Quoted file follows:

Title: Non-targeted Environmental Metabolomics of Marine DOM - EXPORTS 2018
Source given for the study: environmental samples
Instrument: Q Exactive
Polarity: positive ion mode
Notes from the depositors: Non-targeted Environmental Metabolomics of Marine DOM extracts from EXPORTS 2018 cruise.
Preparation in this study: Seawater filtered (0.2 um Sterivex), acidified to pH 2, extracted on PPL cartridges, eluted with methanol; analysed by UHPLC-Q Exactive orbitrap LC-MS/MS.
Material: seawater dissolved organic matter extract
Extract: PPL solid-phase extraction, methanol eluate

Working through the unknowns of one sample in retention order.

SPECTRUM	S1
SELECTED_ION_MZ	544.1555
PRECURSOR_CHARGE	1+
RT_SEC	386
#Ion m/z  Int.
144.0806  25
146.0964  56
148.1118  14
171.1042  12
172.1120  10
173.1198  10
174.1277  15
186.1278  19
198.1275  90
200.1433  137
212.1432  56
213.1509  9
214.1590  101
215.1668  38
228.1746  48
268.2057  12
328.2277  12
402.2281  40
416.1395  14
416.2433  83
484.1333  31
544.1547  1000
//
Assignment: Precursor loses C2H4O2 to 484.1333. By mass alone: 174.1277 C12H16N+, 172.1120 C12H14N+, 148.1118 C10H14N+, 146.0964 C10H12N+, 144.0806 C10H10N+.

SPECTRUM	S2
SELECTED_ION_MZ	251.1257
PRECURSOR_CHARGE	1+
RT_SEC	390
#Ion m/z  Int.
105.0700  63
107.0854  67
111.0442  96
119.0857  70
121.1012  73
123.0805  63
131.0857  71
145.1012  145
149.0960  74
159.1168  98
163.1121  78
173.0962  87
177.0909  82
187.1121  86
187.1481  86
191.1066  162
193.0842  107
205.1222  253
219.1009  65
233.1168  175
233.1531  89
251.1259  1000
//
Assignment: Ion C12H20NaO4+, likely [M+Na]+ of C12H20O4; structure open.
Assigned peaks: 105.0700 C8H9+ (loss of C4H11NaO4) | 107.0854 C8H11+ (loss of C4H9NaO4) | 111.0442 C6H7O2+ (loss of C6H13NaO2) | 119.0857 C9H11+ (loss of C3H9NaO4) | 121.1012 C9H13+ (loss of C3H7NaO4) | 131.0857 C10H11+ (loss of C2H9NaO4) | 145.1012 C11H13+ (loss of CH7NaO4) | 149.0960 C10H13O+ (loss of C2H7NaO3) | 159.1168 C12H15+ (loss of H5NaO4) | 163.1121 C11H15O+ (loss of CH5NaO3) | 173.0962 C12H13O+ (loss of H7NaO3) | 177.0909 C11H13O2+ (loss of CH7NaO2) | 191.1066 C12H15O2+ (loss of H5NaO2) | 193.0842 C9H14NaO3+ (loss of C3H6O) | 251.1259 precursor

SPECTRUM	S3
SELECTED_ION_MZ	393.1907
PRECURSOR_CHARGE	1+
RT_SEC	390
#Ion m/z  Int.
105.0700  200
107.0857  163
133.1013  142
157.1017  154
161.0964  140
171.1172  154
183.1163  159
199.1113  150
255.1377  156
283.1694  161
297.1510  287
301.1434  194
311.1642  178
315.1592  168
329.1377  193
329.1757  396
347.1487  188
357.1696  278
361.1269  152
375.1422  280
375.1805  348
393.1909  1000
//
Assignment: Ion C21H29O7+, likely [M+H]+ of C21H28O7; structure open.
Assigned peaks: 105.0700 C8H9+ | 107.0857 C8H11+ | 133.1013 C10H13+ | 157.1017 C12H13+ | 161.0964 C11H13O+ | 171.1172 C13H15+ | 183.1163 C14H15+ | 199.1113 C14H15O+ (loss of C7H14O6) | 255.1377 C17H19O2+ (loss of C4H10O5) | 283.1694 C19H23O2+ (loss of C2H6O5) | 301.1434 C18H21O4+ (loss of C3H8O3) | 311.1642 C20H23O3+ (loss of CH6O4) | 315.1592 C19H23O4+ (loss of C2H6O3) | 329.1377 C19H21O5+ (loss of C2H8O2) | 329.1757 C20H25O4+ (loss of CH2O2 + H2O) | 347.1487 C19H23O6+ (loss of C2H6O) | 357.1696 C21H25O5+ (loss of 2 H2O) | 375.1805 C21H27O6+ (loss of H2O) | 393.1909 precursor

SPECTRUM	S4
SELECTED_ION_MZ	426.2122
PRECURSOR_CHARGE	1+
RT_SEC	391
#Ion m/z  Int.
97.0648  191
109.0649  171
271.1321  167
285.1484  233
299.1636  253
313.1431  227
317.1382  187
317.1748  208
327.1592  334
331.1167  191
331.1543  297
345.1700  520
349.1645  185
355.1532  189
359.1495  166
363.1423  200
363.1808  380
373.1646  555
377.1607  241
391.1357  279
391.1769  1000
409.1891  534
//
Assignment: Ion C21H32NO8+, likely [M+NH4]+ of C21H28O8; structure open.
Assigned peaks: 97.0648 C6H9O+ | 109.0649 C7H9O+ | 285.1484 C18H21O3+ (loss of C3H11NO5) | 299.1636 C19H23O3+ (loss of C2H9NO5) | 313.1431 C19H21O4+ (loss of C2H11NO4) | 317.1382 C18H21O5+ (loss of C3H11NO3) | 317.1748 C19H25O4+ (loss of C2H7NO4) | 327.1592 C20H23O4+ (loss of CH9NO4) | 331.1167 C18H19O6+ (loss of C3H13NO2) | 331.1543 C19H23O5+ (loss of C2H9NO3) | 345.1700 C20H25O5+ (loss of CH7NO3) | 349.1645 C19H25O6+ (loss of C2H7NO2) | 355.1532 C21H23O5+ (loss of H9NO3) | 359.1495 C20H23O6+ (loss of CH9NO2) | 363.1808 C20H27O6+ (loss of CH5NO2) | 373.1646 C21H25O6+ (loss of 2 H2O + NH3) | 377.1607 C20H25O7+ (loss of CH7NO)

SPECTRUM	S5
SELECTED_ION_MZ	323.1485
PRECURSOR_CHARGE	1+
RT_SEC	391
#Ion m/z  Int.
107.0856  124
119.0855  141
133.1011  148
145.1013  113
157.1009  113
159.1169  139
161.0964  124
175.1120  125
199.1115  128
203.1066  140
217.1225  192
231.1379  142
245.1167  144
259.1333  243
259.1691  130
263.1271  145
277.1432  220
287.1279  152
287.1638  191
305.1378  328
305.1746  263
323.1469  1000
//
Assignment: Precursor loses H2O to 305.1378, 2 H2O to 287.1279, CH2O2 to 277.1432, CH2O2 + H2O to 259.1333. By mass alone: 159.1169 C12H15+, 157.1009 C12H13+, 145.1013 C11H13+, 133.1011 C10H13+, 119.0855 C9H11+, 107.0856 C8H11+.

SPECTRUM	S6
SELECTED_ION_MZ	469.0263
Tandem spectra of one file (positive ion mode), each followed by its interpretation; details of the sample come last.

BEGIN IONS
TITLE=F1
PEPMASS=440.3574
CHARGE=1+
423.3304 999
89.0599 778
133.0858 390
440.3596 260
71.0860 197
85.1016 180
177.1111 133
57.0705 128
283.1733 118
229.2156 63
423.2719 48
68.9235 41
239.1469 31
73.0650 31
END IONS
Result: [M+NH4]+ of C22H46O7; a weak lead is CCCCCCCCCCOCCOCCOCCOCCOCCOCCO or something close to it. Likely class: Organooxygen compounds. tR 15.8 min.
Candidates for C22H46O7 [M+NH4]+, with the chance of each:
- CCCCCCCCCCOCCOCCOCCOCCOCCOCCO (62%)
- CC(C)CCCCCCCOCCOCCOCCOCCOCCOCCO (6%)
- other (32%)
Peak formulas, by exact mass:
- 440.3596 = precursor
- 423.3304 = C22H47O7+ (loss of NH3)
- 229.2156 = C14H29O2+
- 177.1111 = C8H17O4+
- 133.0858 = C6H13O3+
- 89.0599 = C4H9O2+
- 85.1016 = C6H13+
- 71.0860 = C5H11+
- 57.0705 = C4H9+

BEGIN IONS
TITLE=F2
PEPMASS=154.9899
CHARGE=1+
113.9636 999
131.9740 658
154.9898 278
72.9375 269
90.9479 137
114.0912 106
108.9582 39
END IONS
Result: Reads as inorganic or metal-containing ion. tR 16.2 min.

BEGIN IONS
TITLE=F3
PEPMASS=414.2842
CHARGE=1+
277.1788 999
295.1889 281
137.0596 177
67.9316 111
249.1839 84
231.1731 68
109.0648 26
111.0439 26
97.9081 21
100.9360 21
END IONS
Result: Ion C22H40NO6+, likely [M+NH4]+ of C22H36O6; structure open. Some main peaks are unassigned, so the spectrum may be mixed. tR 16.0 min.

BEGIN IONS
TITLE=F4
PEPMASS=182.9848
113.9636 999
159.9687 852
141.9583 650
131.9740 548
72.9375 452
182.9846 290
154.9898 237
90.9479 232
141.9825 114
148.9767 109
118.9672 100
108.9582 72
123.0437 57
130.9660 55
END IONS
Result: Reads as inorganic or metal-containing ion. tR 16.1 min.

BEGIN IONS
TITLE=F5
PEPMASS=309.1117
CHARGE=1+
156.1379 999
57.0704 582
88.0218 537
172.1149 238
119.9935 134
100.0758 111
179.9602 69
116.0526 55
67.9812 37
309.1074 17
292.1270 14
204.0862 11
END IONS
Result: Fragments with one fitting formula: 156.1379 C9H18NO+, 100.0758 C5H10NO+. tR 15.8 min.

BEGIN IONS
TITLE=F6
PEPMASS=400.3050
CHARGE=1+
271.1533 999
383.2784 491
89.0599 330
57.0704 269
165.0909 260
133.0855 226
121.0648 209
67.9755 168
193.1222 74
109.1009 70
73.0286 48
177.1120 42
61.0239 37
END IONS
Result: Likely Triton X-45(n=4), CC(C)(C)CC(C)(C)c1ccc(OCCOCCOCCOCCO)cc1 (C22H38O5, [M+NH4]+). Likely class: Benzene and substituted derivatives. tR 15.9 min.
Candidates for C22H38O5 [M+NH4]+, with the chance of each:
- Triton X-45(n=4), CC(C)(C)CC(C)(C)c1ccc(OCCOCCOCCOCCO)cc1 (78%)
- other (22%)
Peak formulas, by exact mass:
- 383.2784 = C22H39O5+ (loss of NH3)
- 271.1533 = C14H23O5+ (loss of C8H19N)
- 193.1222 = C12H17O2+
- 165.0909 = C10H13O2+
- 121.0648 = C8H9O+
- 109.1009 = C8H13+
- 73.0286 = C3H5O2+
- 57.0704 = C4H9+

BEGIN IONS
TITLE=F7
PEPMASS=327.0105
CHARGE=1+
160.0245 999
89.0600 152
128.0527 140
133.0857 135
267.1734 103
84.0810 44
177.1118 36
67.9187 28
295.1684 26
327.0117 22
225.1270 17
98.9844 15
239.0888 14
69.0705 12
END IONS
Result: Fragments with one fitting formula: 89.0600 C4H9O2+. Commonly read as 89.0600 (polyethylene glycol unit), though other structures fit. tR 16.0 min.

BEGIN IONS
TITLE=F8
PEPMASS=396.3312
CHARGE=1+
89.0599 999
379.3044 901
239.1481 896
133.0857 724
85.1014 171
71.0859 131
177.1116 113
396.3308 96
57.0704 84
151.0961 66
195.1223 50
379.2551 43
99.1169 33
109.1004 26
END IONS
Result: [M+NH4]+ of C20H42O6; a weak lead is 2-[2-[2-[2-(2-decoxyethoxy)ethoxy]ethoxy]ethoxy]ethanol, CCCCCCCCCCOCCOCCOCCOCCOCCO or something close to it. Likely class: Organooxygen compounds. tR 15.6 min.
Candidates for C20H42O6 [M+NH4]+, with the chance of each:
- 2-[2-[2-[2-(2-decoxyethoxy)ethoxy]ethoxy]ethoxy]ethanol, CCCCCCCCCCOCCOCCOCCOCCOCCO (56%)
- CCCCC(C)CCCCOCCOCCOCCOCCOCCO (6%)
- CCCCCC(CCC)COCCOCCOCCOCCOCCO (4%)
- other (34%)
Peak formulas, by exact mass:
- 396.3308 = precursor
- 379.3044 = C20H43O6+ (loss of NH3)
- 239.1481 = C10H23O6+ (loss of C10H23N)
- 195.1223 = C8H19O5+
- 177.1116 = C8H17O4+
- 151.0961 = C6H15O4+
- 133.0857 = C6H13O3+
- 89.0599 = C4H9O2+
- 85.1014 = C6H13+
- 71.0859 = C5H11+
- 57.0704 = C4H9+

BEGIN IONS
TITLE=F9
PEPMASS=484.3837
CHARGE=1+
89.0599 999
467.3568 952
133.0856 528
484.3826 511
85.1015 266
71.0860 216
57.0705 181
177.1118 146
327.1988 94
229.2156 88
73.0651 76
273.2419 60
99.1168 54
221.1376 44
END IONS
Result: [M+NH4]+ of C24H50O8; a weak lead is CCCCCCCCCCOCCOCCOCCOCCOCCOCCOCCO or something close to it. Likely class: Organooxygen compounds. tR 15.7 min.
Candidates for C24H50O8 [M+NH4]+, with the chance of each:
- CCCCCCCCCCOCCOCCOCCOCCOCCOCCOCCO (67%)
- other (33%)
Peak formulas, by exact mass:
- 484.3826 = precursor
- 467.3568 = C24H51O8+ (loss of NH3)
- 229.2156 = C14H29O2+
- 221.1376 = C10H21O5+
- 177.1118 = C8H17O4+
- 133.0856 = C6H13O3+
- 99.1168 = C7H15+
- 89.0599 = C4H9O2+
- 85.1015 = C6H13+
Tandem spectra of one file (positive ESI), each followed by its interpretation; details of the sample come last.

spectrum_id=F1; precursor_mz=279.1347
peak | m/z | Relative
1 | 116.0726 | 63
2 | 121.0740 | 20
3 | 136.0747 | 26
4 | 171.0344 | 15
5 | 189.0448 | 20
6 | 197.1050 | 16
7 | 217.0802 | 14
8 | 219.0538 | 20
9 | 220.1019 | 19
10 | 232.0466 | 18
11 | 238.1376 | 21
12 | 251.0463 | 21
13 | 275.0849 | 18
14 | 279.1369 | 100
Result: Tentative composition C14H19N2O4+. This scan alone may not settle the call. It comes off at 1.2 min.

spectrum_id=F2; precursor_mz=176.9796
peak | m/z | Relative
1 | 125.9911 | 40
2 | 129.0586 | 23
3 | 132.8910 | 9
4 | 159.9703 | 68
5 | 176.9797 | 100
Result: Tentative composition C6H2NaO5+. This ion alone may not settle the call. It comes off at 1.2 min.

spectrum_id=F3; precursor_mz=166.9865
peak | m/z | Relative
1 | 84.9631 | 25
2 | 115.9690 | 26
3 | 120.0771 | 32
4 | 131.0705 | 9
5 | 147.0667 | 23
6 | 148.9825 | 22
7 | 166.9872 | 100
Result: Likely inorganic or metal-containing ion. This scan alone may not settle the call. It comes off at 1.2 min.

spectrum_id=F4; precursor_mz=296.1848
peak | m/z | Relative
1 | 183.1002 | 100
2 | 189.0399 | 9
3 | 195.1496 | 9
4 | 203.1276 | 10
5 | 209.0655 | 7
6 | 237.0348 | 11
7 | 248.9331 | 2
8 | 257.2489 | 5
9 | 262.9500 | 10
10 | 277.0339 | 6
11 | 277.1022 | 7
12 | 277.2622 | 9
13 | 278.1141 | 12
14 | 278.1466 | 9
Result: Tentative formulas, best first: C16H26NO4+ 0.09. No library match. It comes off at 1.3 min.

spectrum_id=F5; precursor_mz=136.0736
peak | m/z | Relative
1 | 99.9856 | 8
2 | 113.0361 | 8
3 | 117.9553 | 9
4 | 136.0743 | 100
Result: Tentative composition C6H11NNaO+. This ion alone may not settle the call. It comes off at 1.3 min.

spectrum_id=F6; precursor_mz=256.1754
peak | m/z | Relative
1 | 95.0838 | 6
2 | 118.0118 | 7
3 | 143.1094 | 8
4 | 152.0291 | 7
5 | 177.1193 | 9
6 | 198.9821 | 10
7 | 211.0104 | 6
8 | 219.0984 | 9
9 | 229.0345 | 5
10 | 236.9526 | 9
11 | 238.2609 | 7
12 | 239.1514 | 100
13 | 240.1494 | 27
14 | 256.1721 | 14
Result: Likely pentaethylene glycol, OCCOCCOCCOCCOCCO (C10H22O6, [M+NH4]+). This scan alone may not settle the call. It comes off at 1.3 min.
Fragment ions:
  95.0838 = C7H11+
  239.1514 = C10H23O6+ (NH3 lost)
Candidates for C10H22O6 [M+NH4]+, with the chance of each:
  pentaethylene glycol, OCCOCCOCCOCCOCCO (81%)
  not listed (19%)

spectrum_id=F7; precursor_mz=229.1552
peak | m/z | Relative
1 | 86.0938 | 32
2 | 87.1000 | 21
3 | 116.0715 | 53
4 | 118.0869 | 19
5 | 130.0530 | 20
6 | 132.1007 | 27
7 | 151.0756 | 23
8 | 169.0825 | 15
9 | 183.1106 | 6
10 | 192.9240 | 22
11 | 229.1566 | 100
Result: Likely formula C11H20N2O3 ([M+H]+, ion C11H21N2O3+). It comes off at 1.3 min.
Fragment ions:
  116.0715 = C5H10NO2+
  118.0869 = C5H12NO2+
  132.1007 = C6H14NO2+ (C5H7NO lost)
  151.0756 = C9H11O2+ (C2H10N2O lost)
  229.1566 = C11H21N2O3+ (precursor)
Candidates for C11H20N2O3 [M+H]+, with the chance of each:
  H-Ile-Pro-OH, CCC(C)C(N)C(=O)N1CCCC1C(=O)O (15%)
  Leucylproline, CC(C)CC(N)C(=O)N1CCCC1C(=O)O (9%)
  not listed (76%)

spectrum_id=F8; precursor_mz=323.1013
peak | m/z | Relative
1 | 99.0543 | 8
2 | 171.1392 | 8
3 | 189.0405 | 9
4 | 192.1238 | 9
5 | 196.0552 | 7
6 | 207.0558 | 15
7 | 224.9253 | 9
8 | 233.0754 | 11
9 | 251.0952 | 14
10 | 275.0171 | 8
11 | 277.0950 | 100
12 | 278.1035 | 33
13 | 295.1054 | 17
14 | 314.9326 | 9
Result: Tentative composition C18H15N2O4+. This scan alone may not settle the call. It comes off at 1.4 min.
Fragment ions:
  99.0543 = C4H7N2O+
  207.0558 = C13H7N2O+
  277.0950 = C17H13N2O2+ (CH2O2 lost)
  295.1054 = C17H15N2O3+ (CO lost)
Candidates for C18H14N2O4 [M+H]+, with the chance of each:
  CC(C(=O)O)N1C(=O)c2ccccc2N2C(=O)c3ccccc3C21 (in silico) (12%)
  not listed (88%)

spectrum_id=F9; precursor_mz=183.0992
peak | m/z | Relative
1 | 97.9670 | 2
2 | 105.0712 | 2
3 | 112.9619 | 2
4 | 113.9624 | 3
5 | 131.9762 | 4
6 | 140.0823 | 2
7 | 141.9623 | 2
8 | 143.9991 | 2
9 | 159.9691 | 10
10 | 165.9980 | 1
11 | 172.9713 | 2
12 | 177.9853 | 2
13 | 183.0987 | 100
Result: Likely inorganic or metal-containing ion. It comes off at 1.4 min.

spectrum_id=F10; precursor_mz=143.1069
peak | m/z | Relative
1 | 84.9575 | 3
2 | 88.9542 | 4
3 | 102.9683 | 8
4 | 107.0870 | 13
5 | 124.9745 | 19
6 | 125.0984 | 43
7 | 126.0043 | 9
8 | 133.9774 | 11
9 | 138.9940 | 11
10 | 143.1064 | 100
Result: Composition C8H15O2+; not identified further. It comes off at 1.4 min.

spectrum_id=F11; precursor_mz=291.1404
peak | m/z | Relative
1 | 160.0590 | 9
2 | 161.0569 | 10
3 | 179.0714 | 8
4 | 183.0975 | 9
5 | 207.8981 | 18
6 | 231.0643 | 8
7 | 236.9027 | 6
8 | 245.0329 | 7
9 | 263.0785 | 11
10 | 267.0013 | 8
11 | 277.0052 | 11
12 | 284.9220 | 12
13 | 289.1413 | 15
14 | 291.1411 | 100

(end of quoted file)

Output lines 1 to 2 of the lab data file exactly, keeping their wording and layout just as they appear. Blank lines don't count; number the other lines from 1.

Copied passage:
Title: Non-targeted Environmental Metabolomics of Marine DOM - EXPORTS 2018
Source given for the study: environmental samples